For the Assad regime – and Russian viewers at home – Russia’s accomplishments are tangible. According to Russian Defense Minister Sergei Shoigu, Syrian troops with the support of Russian aircraft liberated 400 settlements and more than 10,000 square kilometers of key western and northern territory. Additionally, Russian forces destroyed more than 200 rebel- and terrorist-held oil production and fuel transfer facilities, and nearly 3,000 means of petroleum products delivery.

Most importantly, Putin delivered much needed time and leverage. To be sure, the country is no closer to a long-term future under Assad; his grip on power – while revived – is just as tenuous as it was when Russia’s aerial campaign began.

As Moscow sees it, Russia laid the groundwork for the February 27 ceasefire, reengaged western governments, deflected from Ukraine, and secured a role in all future paths to peace, all the while demonstrating its restored and more remote military capabilities in a limited-risk environment. And, for the most part, these are largely unassailable claims. Mission accomplished. Related: Oil Prices Fall Fast On Huge Inventory Build

As the warring parties sit for another round of UN-supported negotiations, Russia’s influence is undeniable. The sudden, partial withdrawal curbs Assad’s confidence and extorts greater cooperation out of his camp. Similarly, the military pullback may force concessions from the High Negotiations Committee. Ideally for Putin, and disregarding the possibility of an outright win for Damascus, this is it. Russia’s influence leads to a degree of compromise heretofore unseen, producing a federal solution – a series of statelets with already existing sway in Assad’s Mediterranean-bordering western territories and the Kurdish-controlled north.

This Plan B of sorts ensures Russia retains unbroken control of its air and sea bases in Latakia and Tartus respectively, and thus the ability to project power far outside its sphere of influence. Russian companies stay on the inside track to develop Syria’s admittedly dreamy offshore oil reserves. And, competing potential natural gas pipeline projects to Europe from Qatar and Iran virtually evaporate – not that they were ever much of a concern. Related: Is This The Most Intricate Oil Theft Operation Yet?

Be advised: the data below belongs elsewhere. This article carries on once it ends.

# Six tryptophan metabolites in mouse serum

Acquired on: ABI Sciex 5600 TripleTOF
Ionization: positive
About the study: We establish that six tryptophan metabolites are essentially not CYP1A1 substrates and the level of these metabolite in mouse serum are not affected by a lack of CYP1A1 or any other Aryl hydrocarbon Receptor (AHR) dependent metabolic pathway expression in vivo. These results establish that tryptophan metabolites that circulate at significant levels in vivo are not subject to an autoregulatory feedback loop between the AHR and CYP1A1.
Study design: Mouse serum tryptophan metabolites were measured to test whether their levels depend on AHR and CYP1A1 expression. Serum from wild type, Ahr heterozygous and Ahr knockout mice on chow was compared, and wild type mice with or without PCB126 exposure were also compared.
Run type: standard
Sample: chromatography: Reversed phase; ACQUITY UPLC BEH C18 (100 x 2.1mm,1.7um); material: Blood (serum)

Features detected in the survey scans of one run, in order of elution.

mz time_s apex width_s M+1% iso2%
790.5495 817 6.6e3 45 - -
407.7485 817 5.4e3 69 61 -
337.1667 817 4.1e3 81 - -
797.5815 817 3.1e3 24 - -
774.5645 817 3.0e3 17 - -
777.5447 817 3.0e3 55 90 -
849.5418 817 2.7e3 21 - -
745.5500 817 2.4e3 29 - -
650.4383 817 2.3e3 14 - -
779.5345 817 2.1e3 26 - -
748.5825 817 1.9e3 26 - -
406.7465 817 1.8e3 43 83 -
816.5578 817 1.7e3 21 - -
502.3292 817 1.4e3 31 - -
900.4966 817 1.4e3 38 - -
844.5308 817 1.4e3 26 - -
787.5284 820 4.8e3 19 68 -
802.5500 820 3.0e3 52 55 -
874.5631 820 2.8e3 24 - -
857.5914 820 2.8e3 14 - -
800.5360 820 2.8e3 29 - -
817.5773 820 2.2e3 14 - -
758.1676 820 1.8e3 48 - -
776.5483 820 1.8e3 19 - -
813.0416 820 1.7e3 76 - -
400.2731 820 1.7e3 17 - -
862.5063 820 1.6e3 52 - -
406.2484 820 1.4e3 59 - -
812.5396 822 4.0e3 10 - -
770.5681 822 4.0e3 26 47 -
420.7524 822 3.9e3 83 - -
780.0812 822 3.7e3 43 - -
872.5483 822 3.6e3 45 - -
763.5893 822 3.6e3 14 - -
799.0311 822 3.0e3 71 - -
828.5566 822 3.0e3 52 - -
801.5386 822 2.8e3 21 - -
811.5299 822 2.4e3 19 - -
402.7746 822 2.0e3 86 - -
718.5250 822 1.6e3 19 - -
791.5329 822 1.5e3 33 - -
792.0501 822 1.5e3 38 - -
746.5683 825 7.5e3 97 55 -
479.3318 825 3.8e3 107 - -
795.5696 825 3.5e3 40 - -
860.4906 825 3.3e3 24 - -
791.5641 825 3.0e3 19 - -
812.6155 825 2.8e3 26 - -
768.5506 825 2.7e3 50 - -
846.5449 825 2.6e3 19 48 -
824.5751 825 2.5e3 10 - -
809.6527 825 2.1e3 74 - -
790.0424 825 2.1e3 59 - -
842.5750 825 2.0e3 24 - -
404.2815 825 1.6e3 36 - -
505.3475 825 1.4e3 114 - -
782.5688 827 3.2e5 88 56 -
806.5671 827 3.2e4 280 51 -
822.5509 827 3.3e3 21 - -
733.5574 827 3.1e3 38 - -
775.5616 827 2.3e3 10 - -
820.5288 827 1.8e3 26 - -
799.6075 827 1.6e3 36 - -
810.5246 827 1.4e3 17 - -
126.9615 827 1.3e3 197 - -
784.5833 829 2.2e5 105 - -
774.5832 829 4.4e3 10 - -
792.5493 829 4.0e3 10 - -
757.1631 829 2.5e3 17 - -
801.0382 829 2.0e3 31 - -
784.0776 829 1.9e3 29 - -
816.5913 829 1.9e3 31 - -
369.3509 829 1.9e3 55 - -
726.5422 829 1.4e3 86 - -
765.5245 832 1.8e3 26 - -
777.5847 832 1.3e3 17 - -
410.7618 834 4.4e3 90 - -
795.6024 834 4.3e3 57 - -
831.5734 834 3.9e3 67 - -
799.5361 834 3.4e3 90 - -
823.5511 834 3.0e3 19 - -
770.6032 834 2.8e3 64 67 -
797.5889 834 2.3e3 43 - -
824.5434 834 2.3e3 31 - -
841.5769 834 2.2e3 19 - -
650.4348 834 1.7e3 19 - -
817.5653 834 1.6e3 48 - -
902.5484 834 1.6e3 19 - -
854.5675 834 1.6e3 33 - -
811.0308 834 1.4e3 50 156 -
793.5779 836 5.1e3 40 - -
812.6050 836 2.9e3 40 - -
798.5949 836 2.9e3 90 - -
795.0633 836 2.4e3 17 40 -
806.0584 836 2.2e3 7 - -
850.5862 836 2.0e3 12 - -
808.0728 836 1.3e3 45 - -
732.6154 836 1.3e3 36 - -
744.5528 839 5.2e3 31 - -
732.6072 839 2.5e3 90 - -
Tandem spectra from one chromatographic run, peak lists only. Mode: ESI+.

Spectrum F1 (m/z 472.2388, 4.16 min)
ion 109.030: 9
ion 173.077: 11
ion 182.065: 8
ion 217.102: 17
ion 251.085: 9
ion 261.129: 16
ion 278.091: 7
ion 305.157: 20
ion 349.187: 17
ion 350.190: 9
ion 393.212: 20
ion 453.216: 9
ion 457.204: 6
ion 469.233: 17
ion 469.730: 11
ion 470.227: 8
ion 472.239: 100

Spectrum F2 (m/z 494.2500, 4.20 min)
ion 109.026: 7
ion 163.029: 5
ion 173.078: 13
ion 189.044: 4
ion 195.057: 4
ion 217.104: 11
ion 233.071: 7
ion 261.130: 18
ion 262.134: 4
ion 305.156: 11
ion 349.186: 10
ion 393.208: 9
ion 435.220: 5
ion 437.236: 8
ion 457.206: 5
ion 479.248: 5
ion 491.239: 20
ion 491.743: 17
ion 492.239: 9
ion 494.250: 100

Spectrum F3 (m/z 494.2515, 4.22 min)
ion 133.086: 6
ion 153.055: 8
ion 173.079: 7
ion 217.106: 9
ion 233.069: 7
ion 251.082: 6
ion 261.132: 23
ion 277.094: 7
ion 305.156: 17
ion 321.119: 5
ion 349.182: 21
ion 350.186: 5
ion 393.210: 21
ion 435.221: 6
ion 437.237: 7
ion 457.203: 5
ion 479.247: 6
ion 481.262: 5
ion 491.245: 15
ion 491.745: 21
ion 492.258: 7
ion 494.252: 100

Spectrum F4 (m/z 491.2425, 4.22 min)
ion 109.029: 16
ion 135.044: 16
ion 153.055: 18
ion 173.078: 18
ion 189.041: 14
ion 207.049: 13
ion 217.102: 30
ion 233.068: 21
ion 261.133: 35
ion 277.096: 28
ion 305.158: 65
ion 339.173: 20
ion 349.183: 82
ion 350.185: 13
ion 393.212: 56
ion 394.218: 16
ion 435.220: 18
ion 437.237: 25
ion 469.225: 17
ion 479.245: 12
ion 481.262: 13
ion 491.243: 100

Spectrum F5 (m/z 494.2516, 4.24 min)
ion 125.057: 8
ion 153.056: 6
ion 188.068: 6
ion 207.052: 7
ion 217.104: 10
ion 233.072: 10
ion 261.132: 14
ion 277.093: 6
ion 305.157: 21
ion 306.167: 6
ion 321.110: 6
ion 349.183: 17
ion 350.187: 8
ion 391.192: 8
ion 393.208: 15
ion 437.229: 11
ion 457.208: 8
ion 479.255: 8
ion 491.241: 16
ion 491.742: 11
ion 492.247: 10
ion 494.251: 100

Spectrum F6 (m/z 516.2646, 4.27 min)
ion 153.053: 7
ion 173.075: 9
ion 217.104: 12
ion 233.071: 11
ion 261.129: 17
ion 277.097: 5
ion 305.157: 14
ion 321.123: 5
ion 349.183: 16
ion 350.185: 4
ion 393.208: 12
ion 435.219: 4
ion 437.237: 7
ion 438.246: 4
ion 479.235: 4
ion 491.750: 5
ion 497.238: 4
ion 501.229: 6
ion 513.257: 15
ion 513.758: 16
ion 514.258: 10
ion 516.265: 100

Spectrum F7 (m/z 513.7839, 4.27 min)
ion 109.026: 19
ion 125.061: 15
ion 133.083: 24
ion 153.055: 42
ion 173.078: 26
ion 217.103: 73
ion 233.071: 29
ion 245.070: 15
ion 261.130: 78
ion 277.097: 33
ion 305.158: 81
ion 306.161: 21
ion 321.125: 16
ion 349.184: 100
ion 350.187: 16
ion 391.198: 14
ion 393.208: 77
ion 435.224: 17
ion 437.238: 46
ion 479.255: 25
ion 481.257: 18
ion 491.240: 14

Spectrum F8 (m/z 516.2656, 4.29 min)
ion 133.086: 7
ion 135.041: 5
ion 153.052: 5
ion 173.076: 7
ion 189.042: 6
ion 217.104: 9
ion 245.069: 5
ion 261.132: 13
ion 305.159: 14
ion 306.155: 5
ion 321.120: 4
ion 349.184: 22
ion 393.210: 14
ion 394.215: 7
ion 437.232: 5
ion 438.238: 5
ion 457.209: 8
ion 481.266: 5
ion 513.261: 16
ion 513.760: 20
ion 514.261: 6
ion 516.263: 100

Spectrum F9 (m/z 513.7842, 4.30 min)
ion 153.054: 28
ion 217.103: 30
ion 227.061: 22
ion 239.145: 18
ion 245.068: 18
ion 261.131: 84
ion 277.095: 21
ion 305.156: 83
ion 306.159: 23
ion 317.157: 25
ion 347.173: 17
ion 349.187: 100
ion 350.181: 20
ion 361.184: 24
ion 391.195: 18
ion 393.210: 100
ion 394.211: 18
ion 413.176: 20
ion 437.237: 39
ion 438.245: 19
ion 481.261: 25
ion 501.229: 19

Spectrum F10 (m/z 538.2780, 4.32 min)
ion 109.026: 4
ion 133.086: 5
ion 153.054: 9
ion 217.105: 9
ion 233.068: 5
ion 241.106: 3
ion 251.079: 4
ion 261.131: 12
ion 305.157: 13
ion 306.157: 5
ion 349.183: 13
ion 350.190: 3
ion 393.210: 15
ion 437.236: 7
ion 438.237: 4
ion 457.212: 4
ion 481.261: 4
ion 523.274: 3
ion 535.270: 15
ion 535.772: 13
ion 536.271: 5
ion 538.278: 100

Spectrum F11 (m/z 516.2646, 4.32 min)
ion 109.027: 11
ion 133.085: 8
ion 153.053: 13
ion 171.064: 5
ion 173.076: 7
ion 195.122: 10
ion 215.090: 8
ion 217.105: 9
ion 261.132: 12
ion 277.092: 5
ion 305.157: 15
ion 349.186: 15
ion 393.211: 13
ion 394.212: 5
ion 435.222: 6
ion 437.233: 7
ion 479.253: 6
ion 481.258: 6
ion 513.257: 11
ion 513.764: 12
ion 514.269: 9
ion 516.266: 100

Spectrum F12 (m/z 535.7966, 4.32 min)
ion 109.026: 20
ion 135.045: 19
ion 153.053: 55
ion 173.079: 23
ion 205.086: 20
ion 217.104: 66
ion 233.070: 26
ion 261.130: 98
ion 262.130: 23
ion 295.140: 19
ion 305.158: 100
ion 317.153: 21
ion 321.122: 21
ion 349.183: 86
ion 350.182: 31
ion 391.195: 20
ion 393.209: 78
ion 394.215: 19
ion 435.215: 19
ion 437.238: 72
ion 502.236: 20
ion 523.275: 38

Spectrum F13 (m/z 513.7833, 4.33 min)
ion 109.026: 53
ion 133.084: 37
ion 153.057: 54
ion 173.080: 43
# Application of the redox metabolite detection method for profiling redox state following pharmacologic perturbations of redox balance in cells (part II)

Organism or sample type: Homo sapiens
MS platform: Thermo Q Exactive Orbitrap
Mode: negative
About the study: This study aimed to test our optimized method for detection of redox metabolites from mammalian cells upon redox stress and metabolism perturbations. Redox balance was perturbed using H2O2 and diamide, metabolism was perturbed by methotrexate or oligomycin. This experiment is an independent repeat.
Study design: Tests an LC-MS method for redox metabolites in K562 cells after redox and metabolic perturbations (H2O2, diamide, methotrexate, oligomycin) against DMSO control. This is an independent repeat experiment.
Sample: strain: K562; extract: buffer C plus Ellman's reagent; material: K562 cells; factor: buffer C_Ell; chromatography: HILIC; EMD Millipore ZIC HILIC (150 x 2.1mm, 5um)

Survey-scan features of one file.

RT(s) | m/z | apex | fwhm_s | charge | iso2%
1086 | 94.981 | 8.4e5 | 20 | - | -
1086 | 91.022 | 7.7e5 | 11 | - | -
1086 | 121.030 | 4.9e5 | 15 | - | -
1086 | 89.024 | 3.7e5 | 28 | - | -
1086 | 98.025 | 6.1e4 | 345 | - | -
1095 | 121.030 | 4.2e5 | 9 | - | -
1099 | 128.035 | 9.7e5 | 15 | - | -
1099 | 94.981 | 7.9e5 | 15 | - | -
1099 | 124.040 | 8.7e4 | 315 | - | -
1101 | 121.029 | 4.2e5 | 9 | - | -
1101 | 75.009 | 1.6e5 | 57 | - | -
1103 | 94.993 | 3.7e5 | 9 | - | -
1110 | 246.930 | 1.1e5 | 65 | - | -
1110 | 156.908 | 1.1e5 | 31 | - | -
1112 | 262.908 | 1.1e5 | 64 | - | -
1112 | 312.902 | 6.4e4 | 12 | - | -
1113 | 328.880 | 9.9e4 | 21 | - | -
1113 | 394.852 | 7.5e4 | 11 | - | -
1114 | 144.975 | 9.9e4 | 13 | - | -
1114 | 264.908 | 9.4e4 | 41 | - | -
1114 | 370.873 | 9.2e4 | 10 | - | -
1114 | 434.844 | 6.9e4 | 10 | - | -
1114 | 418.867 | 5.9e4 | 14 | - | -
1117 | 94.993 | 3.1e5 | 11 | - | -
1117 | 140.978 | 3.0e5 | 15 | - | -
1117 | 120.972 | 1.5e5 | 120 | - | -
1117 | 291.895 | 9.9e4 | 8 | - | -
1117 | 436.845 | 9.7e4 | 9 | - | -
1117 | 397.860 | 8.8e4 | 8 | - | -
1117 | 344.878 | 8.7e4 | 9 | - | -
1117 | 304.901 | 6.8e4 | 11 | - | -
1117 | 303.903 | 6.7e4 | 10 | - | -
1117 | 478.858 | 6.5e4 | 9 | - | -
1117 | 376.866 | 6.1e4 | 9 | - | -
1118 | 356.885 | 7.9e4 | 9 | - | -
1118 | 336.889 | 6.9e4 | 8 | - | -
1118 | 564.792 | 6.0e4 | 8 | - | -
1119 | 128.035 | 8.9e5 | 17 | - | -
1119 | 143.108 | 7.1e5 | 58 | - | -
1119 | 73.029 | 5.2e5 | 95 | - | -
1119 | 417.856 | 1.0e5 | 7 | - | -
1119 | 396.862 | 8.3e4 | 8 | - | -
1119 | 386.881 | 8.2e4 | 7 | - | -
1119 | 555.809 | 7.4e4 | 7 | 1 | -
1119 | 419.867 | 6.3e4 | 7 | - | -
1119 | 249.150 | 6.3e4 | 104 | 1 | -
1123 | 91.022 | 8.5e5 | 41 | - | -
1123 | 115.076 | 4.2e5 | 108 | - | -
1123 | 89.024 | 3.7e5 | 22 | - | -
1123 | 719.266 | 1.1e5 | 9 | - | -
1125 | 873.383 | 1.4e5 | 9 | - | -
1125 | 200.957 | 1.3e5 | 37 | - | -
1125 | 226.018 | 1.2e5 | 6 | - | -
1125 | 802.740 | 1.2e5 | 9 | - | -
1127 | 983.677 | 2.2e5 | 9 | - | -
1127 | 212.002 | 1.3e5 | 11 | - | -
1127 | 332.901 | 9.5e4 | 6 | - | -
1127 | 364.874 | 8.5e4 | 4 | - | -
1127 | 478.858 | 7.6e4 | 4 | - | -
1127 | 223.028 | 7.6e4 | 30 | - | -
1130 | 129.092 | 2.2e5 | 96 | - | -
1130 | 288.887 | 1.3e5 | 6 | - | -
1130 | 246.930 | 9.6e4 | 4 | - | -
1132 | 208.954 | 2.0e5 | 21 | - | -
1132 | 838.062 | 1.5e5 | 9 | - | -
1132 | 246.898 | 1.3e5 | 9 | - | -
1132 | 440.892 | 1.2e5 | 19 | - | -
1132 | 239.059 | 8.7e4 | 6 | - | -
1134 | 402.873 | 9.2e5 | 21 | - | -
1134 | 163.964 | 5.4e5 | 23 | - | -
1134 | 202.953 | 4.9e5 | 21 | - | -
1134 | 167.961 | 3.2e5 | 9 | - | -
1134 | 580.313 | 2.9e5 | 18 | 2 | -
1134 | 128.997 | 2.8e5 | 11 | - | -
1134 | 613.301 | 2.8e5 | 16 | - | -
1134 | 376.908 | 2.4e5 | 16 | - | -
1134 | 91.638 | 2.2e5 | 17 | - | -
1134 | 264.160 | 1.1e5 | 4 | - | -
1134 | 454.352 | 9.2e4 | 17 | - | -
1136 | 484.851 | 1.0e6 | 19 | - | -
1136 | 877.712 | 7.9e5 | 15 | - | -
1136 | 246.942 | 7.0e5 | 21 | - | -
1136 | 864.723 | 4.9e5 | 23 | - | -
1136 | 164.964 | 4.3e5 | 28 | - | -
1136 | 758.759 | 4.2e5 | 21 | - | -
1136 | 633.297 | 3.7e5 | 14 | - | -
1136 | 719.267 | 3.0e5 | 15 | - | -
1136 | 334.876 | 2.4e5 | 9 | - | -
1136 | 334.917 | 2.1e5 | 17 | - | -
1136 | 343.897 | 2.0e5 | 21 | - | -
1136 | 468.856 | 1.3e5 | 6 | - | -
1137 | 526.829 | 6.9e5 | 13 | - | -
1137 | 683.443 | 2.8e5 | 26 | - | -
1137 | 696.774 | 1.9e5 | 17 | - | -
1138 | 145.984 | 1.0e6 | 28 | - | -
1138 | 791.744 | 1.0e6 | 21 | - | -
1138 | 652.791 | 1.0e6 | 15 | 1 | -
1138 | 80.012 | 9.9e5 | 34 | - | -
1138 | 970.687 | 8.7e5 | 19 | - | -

Of course, the convoluted talks are more likely to fail than produce the above, but Russia – considering its non-linear approach – maintains options. Russian jets are at the ready and Putin can quickly scale up forces to resume the aerial bombardment. Rinse and repeat. A scenario of continued war is likely to produce fragmented rump states anyway. Moreover, in its defense of Assad, Russia further endears itself to other regional quasi-dictatorships a la Egypt, who have significant strategic and economic value to Moscow; Russia has your back.

Assad is yet dispensable too. If the Syrian president continues to rebuff compromise, Putin may be inclined to double down on diplomacy vis-à-vis the Americans and pursue Geneva’s constitutional arrangement if given a role in choosing the successor. A unilateral victory was probably never in the cards, but some form of multilateral power brokerage is just as much of a prize and far less costly.

Whatever the path, Russia has a say, and even some ability to direct. Just what that entails – sanctions relief, production concessions, etc. – is anyone’s guess, but Russia’s grander, albeit slightly improvisational plan has more to reveal.

By Colin Chilcoat of Oilprice.com

More Top Reads From Oilprice.com:

Back to homepage

Leave a comment

Leave a comment

Oilprice - The No. 1 Source for Oil & Energy News